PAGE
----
MOTHS-R-US: Addiction as Initiation


Love this one-liner from Pema Chodron, about how we’re insanely, wildly, immaturely, naively, passionately drawn to things that harm us just as a moth is to flame. All of us are addicts in one way or another, whether the object is sugar, our favorite TV show, struggle, excess carbon footprint, negative thinking, anger, violence, cabernet savignon, fashionable clothing, fantastically taut skin, scones, or any escape of your choice.

Here’s a common scene in my life 5-10 years ago: It’s Friday night. I’m hungry. I get home from a hard day of work. Kids screaming, irritable from a long week at school. Husband not home yet. I deserve a glass of wine. “I’ll stop at one glass,” I tell myself. I pour a glass while I made dinner and cajole kids into setting the table. I munch on the food I’m making while I cook dinner. I drown the glass of wine. I pour another. I eat an entire meal “tasting” the food I’m cooking. Husband comes home. He’s stressed out and wants to transition. Glass of wine for him. We sit down to eat. I eat my second dinner with my husband and kids. I finish my second glass of wine. The bottle is nearly empty. I stop there. I eat dessert instead, perhaps two servings. “I’ll diet tomorrow!” I tell myself cheerfully!

I wake up the next morning: hung over from the alcohol and the excess food and the dessert. I’m cranky, but worse than that, I’m full of remorse, frustration, even despair.

Ultimately, we want peace, happiness and joy, right? Yet our goal and methods often don’t jive. We often find ourselves, very humanly, unable to say “no” to something harmful. We figure out with time that willpower, fear and the forced march of the latest diet fail us.

How do get our goal for peace and method to align better? How do we transmute our addictions into initiation?

Marianne Williamson would say that our addictions are from disengaging from “Divine Mind,” which she defines as reconnection to your spiritual reality, achieved through force of Divine Mind, It’s a gift from the Divine to return you to your sanity. She writes in A Course In Weight Loss that our goal is to remember the Divine Truth, which is that love is who you are, and this is the key to your healing. In this latest book from Marianne, famous for her translation and thought around A Course in Miracles (ACIM), her focus is on food, as in: it “is not about your relationship to food, it is about your relationship with love.”

Why bother with cultivating “Divine Mind?” Because it is energizing. Inauthenticity and addiction are draining. Triage your energy elsewhere, toward the things that are enlivening for you.

Marianne would say that “unless your subconscious mind is involved in your weight loss efforts, it will find a way to reconstitute the excess weight, regardless of what you do. Excess weight is not caused by your lousy diet or lack of exercise – “mind is cause, body is effect.”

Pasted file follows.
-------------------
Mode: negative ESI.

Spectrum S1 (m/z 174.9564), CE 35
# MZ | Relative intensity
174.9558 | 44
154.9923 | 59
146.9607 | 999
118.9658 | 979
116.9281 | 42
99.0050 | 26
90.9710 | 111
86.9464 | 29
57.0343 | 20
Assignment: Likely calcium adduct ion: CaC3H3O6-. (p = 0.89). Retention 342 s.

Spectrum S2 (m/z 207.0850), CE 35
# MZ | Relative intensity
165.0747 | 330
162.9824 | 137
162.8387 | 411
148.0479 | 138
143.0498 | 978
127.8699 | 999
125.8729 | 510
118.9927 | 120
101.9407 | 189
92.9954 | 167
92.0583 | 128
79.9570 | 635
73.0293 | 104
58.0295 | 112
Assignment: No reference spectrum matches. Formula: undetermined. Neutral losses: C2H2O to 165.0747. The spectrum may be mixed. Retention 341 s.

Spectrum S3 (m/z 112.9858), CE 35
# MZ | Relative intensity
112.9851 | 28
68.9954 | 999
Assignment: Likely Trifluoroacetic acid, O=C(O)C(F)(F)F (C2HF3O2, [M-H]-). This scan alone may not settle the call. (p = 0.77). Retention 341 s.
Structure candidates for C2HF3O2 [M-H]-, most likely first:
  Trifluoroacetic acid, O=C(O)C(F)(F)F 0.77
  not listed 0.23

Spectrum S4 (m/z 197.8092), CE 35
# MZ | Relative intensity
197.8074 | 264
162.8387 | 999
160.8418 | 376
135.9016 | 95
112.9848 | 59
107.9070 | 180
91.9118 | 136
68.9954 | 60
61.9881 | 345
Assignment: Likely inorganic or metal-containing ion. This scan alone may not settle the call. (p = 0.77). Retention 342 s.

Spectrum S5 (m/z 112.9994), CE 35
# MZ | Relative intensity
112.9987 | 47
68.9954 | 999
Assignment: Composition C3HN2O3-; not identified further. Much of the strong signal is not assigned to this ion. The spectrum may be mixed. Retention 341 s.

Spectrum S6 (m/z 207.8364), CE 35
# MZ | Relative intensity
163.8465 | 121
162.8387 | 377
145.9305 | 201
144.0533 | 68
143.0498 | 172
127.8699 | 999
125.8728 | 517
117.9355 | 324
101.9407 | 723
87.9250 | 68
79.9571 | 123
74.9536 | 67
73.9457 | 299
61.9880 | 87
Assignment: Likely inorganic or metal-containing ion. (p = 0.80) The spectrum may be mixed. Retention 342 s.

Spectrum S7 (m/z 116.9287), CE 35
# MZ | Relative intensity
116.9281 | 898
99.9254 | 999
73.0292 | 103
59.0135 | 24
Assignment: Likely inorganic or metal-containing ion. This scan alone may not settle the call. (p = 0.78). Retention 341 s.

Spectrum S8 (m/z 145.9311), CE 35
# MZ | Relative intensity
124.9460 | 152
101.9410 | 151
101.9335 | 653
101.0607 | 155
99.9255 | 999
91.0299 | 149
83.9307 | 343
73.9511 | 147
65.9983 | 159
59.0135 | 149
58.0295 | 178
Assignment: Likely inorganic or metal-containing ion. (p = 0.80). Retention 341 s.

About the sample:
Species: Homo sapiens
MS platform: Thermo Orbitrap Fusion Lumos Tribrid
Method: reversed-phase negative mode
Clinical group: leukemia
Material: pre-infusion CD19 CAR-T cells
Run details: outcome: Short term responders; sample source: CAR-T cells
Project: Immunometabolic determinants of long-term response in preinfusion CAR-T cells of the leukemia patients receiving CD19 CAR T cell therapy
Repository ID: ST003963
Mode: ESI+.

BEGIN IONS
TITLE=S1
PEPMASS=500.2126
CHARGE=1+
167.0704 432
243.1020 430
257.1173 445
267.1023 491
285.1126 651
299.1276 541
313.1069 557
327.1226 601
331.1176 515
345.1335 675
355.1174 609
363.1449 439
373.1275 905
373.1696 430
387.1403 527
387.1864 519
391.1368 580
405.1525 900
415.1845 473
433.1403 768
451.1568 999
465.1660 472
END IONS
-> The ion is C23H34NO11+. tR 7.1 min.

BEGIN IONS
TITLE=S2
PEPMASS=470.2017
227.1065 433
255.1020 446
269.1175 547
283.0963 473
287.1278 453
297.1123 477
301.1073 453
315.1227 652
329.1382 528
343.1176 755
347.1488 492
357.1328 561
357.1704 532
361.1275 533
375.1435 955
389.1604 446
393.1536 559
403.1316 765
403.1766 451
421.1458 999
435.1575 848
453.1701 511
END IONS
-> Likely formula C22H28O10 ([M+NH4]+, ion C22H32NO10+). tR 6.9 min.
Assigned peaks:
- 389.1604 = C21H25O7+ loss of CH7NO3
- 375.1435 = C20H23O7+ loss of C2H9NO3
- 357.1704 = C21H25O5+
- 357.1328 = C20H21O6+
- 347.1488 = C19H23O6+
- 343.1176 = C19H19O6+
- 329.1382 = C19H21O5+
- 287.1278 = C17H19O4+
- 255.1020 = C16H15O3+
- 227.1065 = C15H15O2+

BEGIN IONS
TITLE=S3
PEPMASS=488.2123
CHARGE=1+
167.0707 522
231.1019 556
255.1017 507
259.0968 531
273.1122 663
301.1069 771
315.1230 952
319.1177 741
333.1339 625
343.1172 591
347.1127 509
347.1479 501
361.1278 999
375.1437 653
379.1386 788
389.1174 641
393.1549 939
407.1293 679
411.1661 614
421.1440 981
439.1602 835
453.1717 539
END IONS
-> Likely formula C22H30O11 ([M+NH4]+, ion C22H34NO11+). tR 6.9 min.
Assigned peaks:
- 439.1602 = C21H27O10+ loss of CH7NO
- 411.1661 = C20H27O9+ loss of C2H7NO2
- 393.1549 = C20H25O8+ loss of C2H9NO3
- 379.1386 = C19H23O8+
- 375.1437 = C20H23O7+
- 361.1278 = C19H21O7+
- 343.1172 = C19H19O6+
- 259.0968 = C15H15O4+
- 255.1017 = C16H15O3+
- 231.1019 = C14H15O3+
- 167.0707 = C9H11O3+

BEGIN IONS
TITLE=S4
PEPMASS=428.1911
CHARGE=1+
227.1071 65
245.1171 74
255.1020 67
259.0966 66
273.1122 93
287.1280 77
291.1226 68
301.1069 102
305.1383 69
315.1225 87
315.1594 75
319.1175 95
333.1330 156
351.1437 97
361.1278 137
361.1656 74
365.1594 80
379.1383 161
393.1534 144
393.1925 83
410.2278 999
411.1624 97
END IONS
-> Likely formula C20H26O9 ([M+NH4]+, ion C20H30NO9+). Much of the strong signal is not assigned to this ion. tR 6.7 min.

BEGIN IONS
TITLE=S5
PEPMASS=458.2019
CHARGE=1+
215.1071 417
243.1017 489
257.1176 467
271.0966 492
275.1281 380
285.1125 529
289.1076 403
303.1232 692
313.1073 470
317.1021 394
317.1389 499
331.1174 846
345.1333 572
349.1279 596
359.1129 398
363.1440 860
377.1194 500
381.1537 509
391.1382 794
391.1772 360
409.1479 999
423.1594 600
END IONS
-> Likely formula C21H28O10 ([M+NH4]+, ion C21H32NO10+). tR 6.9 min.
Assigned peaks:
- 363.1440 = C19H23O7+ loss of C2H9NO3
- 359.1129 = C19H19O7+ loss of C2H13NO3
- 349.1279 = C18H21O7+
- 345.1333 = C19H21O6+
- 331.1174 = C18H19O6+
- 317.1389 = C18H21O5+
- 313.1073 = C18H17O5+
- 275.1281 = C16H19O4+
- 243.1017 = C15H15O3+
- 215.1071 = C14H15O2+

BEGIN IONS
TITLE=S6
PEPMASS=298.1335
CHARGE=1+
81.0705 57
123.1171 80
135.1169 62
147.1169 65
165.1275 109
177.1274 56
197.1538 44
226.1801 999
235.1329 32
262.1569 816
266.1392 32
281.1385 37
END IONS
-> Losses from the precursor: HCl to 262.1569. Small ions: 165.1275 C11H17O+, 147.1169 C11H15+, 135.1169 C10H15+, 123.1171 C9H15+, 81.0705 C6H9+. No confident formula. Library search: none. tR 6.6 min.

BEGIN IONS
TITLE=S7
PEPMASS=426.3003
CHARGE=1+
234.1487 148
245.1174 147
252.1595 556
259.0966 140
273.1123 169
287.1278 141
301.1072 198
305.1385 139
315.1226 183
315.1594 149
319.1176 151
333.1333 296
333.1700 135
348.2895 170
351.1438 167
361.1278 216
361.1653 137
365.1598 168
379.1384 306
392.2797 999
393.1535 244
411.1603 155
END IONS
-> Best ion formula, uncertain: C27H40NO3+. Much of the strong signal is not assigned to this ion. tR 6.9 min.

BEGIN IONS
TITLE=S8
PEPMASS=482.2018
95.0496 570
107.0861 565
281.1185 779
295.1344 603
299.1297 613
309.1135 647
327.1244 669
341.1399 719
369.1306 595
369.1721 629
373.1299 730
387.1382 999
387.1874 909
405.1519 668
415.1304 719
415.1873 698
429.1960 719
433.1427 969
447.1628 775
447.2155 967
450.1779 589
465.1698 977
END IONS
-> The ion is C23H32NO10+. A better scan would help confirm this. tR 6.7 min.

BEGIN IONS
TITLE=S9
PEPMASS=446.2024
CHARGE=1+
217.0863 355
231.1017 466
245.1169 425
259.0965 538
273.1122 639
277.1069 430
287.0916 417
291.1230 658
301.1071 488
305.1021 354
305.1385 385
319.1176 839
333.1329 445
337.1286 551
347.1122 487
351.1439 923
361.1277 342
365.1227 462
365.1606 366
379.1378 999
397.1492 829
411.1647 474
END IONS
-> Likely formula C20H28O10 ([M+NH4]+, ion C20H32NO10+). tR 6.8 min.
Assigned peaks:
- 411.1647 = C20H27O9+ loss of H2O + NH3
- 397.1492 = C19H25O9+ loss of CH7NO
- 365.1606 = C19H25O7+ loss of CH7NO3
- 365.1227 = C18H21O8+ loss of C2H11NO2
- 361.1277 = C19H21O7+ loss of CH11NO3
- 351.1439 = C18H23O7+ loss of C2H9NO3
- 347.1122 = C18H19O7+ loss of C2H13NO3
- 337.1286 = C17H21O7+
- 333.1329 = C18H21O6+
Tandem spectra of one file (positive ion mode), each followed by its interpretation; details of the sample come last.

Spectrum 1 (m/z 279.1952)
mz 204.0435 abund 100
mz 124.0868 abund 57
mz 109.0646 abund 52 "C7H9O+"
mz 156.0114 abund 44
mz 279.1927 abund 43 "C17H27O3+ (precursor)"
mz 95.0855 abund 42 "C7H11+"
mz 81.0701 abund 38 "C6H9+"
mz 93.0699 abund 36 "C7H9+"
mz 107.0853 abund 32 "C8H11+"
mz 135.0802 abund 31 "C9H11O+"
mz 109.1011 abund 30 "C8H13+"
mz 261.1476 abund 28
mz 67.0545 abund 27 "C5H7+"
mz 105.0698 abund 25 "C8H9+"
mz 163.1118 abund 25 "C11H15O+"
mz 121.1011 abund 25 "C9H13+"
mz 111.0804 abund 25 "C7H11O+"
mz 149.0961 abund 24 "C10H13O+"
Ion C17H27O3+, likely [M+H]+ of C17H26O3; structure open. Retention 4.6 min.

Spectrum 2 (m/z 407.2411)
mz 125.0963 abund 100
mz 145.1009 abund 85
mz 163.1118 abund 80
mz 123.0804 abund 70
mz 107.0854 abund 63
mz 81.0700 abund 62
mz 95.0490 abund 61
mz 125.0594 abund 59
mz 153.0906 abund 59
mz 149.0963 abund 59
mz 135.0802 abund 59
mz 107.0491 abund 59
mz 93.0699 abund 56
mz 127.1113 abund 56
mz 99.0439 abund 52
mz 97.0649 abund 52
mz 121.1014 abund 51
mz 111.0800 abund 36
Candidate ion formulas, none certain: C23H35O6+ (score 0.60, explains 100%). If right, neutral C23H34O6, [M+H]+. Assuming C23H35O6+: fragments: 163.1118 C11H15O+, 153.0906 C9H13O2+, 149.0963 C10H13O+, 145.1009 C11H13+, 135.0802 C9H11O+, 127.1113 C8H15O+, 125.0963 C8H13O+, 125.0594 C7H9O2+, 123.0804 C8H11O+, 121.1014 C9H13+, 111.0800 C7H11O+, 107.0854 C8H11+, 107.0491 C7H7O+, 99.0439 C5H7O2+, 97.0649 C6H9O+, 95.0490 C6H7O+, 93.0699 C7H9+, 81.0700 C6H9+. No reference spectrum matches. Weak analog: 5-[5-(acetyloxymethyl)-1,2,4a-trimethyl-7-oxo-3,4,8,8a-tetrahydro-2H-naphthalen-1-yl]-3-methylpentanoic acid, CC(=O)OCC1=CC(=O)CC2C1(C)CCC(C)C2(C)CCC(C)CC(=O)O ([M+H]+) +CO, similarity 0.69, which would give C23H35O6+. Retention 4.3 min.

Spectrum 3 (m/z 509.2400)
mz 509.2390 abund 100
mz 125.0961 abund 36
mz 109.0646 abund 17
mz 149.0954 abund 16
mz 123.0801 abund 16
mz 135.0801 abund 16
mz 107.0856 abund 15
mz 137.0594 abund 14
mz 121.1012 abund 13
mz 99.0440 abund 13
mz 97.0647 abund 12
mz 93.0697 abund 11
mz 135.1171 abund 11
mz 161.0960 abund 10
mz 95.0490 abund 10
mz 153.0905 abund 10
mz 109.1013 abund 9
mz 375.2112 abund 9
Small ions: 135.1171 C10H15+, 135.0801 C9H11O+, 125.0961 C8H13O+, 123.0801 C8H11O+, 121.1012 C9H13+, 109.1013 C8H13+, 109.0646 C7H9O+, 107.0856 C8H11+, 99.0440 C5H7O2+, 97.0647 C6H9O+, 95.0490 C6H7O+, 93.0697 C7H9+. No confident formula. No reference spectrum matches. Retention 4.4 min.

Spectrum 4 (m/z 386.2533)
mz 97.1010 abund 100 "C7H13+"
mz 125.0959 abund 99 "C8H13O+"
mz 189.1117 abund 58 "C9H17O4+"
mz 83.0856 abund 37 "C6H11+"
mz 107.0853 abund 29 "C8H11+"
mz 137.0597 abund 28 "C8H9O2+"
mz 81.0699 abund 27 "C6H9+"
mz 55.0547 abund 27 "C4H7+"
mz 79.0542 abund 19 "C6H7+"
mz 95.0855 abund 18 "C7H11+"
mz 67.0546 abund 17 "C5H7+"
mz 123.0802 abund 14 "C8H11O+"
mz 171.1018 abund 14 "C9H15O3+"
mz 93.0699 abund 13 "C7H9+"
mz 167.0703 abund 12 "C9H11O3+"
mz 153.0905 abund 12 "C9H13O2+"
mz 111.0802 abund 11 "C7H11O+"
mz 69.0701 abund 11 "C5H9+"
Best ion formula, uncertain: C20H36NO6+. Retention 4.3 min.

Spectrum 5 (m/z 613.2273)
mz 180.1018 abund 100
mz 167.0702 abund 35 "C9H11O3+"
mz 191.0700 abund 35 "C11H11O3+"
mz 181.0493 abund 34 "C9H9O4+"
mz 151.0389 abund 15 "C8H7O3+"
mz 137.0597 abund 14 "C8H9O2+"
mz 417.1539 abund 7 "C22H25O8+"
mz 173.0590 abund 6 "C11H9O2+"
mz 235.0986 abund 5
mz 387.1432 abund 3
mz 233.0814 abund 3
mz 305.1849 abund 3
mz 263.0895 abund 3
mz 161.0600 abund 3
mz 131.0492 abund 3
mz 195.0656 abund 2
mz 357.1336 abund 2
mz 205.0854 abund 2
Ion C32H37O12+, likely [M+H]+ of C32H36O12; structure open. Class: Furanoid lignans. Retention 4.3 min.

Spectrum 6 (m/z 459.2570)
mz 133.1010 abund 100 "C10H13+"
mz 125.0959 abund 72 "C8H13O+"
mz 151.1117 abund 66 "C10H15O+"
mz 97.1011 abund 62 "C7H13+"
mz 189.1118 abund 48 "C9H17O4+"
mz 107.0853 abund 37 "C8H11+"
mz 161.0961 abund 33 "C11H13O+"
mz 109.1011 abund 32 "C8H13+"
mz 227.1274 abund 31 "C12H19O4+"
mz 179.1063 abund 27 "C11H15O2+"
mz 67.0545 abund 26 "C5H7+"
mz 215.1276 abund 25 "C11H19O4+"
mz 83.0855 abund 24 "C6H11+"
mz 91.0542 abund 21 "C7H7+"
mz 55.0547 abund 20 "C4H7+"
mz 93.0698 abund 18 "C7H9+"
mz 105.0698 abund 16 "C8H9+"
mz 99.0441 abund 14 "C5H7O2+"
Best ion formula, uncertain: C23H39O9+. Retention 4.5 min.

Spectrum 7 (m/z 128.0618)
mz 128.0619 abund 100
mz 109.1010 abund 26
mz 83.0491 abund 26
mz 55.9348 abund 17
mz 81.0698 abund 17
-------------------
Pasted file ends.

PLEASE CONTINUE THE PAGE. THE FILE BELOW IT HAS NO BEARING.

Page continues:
I didn’t learn much about addictive eating while in medical school. Sure, I learned how to screen for advertizing, and how to talk about drugs so I didn’t sound like a total square (but really, I am a square, so why pretend otherwise? There’s a whole lot of training in pretending in medical school!). I learned a bit about anorexia and bulimia but the more common affliction of compulsive overeating? No way.

It took me until age 40 to figure out that I was a compulsive overeater. While it’s true that I’m rather highly compensated and don’t vere too far off from my goal weight, I have the common Western-woman disease of obsessing over weight, checking out my visage in photos compulsively, thinking way too much about my butt and mid-section. I use up too much precious brain power on this. I want peace. I want a raincheck on the whole dreadful business of weight management.

Fortunately, and with a ton of therapy, self-experimenting, calibrating and compulsive nutritional and psychological study, I’ve found my happy place with food. I’m no longer a slave to sugar and flour. I’ve healed my gut and gotten rid of yeast and parasites that drove cravings and a tendency toward overweight. How about you?

And that feels delicious. As Geneen Roth says, “We don’t want to eat an ice cream sundae, we want our lives to be an ice cream sundae.” My life is an ice cream sundae, now, in this moment. Maybe not in two hours when my daughter wants to back some muffins, but for now, all is well. In this moment, I have the opportunity to re-connect to the inner bliss that’s always there, just buried.



  1. Beth Loach on August 1, 2011 at 1:01 am

    So true, we want our life to be what we eat sometimes, a poor substitute for personal growth that leads real change.